In the documentary “I am Jane Doe,” which hits Netflix this weekend, a mother Nacole S. talks about how her daughter was turned into a child prostitute for 108 days by a website, Backpage.com, that has legal immunity even though it helped pimps traffick in children by crafting ads and makes hundreds of millions of dollars doing it. That’s according to a US Senate report on the topic, not the National Enquirer.
What’s remarkable is the Google’s top lobbyist in Washington Susan Molinari penned an oped in The Hill this week that portrays the company as trying to take on the problem when, in fact, Nacole S. and anti-trafficking groups point to the tech giant, as well as Facebook and others, as part of the problem. They have ruthlessly defended legal immunity for all websites that host all content, even when they aid and abet sex traffickers, as Backpage does.
Nacole S. stood with my consumer group and anti-trafficking last week to release a report. It showed Google’s surreptitious campaign through legal scholars, lobbying and nonprofit groups to stop any amendments to Section 230 of the Communications Decency Act, even those allowing family’s like Nacole’s to go after child sex traffickers like Backpage.
Shame on Molinari and Google, whose motto is supposed to “Do No Evil,” and whose new parent company Alphabet has elevated its motto to “Do The Right Thing.” (Spike Lee, I think you owe us a Joint on this one!)
To boot, it’s what Congress has called “Combatting Trafficking and Child Protection Week.” As Nacole S. was releasing the report in LA, Molinari was at the White House with Ivanka grandstanding against child sex trafficking even as Google’s practices sustain it as a huge online business.
The nonprofit I head Consumer Watchdog called on all tech companies, including Google, Facebook, Twitter, Amazon and Microsoft, to support amending Section 230 so websites like Backpage.com that facilitate child sex trafficking can be held accountable by victims like Nicole and state attorneys general.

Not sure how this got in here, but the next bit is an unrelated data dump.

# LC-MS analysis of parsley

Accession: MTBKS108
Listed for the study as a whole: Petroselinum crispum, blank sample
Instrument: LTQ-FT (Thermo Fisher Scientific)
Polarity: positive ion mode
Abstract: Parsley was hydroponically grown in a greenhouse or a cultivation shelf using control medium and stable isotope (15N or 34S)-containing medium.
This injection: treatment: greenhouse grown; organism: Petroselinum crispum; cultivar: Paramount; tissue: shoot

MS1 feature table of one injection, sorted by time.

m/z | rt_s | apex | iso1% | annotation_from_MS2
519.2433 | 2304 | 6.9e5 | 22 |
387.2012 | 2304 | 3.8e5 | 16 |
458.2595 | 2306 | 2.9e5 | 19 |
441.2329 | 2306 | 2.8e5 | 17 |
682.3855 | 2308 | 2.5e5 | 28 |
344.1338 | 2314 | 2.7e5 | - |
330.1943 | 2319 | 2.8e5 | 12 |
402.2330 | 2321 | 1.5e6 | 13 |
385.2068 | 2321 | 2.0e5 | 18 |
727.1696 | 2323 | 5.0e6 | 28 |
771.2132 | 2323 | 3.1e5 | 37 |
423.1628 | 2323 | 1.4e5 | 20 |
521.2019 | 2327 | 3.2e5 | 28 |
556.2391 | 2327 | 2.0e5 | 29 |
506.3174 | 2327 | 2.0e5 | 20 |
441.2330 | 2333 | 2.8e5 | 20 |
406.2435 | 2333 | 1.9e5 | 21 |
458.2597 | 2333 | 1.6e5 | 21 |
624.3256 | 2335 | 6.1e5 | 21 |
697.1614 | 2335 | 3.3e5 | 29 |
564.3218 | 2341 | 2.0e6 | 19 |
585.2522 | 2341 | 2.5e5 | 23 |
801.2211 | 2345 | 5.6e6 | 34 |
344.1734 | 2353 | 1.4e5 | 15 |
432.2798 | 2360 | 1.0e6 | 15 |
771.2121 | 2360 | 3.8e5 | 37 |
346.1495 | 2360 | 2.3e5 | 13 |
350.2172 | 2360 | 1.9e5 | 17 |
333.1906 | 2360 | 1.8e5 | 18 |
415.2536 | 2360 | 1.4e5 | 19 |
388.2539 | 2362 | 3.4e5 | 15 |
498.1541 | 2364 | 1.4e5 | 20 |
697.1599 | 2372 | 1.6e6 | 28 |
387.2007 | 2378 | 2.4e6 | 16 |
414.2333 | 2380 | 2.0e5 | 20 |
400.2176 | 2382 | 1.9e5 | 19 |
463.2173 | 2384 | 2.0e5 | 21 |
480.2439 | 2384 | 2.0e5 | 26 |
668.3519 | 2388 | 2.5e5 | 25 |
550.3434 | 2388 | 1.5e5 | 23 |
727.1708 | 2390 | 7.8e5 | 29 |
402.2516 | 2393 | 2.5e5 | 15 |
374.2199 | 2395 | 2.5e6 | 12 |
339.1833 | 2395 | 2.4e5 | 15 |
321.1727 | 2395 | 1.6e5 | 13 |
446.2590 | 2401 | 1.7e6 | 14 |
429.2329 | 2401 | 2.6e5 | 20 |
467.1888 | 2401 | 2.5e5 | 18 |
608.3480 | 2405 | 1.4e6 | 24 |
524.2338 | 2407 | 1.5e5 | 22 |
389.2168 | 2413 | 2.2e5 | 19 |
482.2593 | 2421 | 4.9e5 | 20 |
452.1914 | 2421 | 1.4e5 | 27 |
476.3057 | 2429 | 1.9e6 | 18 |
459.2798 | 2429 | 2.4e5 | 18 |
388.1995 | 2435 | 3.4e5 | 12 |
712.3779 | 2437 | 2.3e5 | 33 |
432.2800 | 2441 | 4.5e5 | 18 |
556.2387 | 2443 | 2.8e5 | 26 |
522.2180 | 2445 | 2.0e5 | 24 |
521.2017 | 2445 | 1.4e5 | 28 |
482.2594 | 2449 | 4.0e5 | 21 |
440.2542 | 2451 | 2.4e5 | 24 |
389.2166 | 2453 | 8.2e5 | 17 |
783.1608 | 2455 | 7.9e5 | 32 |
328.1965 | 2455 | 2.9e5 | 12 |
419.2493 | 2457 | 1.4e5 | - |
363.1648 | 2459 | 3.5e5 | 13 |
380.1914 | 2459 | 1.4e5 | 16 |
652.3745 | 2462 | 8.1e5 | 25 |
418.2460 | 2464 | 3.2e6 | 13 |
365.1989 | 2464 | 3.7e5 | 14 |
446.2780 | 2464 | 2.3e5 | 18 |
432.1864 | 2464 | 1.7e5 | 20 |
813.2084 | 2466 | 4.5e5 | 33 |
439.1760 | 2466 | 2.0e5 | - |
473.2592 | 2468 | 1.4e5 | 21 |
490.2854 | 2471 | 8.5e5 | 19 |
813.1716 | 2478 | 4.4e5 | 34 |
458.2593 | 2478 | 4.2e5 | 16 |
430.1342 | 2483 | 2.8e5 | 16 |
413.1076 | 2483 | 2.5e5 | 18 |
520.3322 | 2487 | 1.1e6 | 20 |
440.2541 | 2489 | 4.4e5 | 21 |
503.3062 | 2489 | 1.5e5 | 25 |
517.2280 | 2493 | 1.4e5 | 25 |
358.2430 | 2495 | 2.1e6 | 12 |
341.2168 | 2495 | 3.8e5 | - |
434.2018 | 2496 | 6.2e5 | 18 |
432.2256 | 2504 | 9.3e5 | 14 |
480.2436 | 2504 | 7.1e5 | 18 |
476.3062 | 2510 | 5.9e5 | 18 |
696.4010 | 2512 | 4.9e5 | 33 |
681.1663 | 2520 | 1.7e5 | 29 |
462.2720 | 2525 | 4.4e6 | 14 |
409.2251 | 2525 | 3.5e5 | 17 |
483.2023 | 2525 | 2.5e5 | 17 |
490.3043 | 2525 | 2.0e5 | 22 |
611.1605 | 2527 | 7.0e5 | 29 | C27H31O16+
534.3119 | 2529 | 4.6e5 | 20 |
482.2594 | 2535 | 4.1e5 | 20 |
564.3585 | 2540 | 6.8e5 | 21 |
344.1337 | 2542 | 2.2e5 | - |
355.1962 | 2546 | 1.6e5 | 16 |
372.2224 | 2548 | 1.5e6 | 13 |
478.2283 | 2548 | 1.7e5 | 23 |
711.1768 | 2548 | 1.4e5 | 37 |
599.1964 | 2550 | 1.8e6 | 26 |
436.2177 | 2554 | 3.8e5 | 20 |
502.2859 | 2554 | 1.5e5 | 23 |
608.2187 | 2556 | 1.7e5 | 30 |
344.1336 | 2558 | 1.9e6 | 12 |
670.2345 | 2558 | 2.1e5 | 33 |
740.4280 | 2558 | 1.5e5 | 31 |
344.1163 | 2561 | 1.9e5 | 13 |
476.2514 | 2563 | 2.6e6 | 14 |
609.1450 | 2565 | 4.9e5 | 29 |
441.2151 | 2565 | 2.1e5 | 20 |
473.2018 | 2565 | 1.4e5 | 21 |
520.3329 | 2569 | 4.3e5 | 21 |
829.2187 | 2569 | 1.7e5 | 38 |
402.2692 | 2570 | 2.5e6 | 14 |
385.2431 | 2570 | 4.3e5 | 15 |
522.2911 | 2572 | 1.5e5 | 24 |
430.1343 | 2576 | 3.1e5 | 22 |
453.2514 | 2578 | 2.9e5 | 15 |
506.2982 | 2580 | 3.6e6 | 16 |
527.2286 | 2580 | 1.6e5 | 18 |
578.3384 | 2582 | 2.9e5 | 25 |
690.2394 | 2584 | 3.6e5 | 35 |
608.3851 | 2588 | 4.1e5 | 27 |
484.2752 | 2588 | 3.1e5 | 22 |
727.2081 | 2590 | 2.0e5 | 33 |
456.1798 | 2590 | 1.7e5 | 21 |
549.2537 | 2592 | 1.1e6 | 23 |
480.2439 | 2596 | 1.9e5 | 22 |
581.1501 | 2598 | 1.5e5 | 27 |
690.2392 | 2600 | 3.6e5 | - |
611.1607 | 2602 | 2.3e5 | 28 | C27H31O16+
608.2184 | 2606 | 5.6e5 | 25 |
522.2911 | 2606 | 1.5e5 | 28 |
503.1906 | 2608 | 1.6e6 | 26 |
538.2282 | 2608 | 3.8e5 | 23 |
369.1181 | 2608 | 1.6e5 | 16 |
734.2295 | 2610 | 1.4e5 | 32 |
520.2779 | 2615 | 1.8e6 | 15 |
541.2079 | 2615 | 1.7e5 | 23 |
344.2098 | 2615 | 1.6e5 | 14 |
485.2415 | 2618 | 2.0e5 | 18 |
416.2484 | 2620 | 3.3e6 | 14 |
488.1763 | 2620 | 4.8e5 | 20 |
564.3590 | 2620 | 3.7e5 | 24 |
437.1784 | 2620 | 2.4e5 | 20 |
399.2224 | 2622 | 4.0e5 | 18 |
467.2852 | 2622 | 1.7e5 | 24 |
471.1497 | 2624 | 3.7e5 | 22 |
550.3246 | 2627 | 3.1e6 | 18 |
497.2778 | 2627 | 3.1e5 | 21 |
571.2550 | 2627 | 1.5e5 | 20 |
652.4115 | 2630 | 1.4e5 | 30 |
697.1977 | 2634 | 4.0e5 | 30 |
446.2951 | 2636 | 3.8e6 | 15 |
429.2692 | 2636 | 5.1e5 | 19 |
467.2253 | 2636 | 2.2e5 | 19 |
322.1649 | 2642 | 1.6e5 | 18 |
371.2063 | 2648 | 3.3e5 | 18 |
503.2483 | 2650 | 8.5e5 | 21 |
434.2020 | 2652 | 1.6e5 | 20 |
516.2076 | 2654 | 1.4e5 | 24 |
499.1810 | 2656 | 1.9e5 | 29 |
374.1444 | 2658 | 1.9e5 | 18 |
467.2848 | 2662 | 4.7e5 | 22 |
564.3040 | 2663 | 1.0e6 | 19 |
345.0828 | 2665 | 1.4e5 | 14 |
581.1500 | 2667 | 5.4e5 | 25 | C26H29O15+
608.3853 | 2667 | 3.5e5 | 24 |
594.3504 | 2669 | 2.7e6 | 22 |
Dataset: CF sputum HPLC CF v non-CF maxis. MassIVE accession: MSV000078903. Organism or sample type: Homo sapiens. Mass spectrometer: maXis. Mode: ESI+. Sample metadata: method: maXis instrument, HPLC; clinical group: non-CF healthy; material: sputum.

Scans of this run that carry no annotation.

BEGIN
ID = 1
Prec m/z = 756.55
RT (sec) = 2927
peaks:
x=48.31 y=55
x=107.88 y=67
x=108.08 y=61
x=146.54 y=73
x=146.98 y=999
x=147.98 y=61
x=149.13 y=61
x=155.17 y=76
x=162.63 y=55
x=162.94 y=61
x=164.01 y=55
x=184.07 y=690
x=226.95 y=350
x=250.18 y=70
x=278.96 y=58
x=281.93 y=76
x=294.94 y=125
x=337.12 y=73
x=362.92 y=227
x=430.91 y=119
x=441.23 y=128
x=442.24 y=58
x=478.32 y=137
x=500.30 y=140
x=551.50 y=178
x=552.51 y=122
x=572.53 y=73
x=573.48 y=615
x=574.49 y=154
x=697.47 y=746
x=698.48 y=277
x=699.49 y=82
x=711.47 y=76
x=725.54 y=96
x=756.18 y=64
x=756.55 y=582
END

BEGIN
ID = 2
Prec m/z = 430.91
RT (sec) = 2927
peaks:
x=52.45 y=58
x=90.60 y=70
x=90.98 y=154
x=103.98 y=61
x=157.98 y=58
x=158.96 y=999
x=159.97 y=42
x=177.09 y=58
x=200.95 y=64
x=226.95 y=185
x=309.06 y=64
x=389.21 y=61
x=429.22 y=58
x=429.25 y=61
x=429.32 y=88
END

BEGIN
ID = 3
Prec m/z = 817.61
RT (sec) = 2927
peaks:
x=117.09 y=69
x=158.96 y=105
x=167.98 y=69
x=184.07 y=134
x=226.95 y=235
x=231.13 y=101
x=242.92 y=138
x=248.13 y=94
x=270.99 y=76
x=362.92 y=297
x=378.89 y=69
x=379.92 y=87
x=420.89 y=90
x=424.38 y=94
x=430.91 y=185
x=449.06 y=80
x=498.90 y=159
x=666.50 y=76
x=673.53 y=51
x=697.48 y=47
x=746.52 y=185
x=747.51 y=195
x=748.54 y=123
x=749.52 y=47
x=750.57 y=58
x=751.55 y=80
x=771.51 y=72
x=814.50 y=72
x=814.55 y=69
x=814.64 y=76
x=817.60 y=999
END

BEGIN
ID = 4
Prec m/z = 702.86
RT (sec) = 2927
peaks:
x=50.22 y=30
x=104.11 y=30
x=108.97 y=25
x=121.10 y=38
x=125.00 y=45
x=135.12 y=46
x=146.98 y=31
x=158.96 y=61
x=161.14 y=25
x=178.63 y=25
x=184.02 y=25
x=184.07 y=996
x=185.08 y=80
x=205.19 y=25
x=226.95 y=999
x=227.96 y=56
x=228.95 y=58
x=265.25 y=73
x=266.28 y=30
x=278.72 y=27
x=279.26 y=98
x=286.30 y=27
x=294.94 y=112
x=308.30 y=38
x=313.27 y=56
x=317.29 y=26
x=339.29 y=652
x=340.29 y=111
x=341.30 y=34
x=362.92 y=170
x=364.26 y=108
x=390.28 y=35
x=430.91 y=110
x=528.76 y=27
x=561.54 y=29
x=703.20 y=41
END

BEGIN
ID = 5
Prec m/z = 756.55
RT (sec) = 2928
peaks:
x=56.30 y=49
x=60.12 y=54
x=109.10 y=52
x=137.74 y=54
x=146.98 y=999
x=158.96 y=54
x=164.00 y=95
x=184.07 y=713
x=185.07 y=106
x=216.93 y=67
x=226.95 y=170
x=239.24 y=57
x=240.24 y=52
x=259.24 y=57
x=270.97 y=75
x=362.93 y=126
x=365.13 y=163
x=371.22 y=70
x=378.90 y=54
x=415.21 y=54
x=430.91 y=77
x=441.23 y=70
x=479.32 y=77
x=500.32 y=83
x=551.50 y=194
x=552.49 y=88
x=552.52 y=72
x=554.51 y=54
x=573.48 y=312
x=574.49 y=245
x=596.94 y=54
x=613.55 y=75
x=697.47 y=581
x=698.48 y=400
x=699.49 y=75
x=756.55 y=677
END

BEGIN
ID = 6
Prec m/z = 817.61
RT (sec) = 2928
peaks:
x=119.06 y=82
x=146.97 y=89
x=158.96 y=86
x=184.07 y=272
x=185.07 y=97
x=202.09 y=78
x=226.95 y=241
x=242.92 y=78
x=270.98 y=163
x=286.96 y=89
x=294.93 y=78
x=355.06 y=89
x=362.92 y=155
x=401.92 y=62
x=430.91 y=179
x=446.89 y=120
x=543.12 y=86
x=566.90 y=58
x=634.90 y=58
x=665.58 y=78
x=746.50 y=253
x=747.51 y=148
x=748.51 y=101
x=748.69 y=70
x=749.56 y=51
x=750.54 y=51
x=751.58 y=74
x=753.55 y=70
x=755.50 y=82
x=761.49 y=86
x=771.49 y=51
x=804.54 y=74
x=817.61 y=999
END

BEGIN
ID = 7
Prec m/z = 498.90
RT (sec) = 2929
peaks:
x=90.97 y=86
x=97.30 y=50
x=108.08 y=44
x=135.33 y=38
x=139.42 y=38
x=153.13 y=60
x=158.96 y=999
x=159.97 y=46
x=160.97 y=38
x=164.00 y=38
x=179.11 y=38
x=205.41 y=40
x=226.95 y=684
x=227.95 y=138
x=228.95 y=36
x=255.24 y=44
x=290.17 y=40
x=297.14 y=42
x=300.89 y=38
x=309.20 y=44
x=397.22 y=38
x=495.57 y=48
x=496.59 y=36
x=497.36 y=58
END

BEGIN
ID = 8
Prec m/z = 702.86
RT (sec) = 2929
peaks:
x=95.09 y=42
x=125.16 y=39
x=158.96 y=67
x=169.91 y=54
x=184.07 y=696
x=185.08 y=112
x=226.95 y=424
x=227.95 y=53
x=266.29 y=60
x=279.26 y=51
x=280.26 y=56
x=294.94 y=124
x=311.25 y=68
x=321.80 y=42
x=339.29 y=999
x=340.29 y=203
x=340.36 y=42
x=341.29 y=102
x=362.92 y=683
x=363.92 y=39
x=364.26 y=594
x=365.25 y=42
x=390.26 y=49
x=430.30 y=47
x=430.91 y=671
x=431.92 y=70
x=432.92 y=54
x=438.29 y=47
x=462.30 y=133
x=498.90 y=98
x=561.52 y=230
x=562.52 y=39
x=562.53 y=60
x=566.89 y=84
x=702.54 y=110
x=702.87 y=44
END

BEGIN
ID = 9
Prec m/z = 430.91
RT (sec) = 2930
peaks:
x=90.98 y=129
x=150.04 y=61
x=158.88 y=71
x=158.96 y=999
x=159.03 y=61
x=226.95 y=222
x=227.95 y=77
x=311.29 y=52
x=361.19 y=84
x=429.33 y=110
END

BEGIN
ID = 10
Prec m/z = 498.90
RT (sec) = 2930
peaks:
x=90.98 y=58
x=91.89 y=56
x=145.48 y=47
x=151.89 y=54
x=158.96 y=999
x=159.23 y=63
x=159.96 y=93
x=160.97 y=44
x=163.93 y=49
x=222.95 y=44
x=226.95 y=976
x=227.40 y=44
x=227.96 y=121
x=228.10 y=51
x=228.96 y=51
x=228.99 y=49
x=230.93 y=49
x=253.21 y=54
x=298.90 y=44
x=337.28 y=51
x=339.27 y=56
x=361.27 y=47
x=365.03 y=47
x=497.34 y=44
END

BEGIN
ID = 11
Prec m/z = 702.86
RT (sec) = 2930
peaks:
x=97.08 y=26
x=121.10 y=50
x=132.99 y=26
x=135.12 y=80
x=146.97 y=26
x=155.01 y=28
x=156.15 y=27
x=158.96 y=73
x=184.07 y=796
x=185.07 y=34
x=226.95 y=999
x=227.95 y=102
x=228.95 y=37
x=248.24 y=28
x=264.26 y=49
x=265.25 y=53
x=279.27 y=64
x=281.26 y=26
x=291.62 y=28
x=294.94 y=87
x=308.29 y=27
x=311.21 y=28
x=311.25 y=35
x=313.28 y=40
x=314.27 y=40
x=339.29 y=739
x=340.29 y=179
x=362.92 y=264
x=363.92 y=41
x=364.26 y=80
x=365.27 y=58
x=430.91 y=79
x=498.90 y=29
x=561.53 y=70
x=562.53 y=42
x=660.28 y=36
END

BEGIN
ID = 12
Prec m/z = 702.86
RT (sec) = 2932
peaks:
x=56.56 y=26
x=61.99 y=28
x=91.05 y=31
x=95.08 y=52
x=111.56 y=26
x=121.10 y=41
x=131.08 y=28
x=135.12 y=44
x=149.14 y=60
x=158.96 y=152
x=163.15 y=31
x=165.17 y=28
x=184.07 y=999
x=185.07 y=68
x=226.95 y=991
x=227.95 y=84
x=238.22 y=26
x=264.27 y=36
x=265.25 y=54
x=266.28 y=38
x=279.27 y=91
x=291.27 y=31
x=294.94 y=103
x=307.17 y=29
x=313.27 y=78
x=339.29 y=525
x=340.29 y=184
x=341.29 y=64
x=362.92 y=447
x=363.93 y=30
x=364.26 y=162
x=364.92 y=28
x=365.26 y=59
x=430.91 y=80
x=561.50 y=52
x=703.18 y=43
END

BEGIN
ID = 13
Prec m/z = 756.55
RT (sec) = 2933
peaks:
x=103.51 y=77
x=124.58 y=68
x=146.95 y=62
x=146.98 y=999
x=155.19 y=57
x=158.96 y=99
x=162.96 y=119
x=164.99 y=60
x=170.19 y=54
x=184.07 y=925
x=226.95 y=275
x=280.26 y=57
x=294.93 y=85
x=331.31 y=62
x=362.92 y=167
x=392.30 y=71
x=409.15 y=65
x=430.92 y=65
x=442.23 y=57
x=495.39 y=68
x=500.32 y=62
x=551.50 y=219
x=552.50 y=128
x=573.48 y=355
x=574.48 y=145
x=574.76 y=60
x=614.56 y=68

Congressional Rep. Ann Wagner (R-Mo.) has introduced H.R. 1865, Allow States and Victims to Fight Online Sex Trafficking Act of 2017 that would amend Section 230 of the Communications Decency Act.
At the news conference last week, Nacole S., called on Facebook CEO Mark Zuckerberg, who is engaged in a "listening tour," to meet with her family so she could explain the harm his support Section 230 causes. You can watch the news conference here.
Section 230 of the CDA provides that a website can’t be held liable for what’s posted on its site by third parties. Tech companies and other defenders of CDA Section 230 claim it promotes and protects free expression on the Internet. But selling children on line isn’t freedom of expression, it’s sex trafficking. Companies and media barons that profit from it should be accountable to families they injure.
Internet freedom must not come at the expense of children who are sex trafficked. How can we have a free Internet, in fact, if the Internet is not safe for children ?
Read Consumer Watchdog’s letter to Facebook’s CEO Mark Zuckerberg and COO Sheryl Sandberg here.
Backpage’s victims have filled multiple lawsuits and brought legal actions against Backpage, which has also been the target of government investigations. Among victims bringing suit are a 13-year-old girl in Miami whose pimp tattooed his name on her eyelids and Nicole’s 15-year-old daughter in Seattle, who was sold for sex more than 150 times. Then there’s the Chicago family who came forward last week to discuss how their late teenage daughter’s throat was slit by a pimp who sold her repeatedly on Backpage.
Joining in issuing the report were DeliverFund, Faith and Freedom Coalition, Trafficking America Taskforce and The Rebecca Project. You can read it here.
It’s high time Google, Facebook and Big Tech get off their high horse and agree to a narrow amendment to the CDA that helps victims like Nacole S. and her family put online pimps trafficking in children out of business. Otherwise Molinari and Google should just shut up. Forget ‘do no evil’ or ‘do the right thing’ Google should just admit it is ‘just doing what it takes to make as much mullah as possible.’
Jamie Court is the president of the nonprofit, nonpartisan public interest group Consumer Watchdog.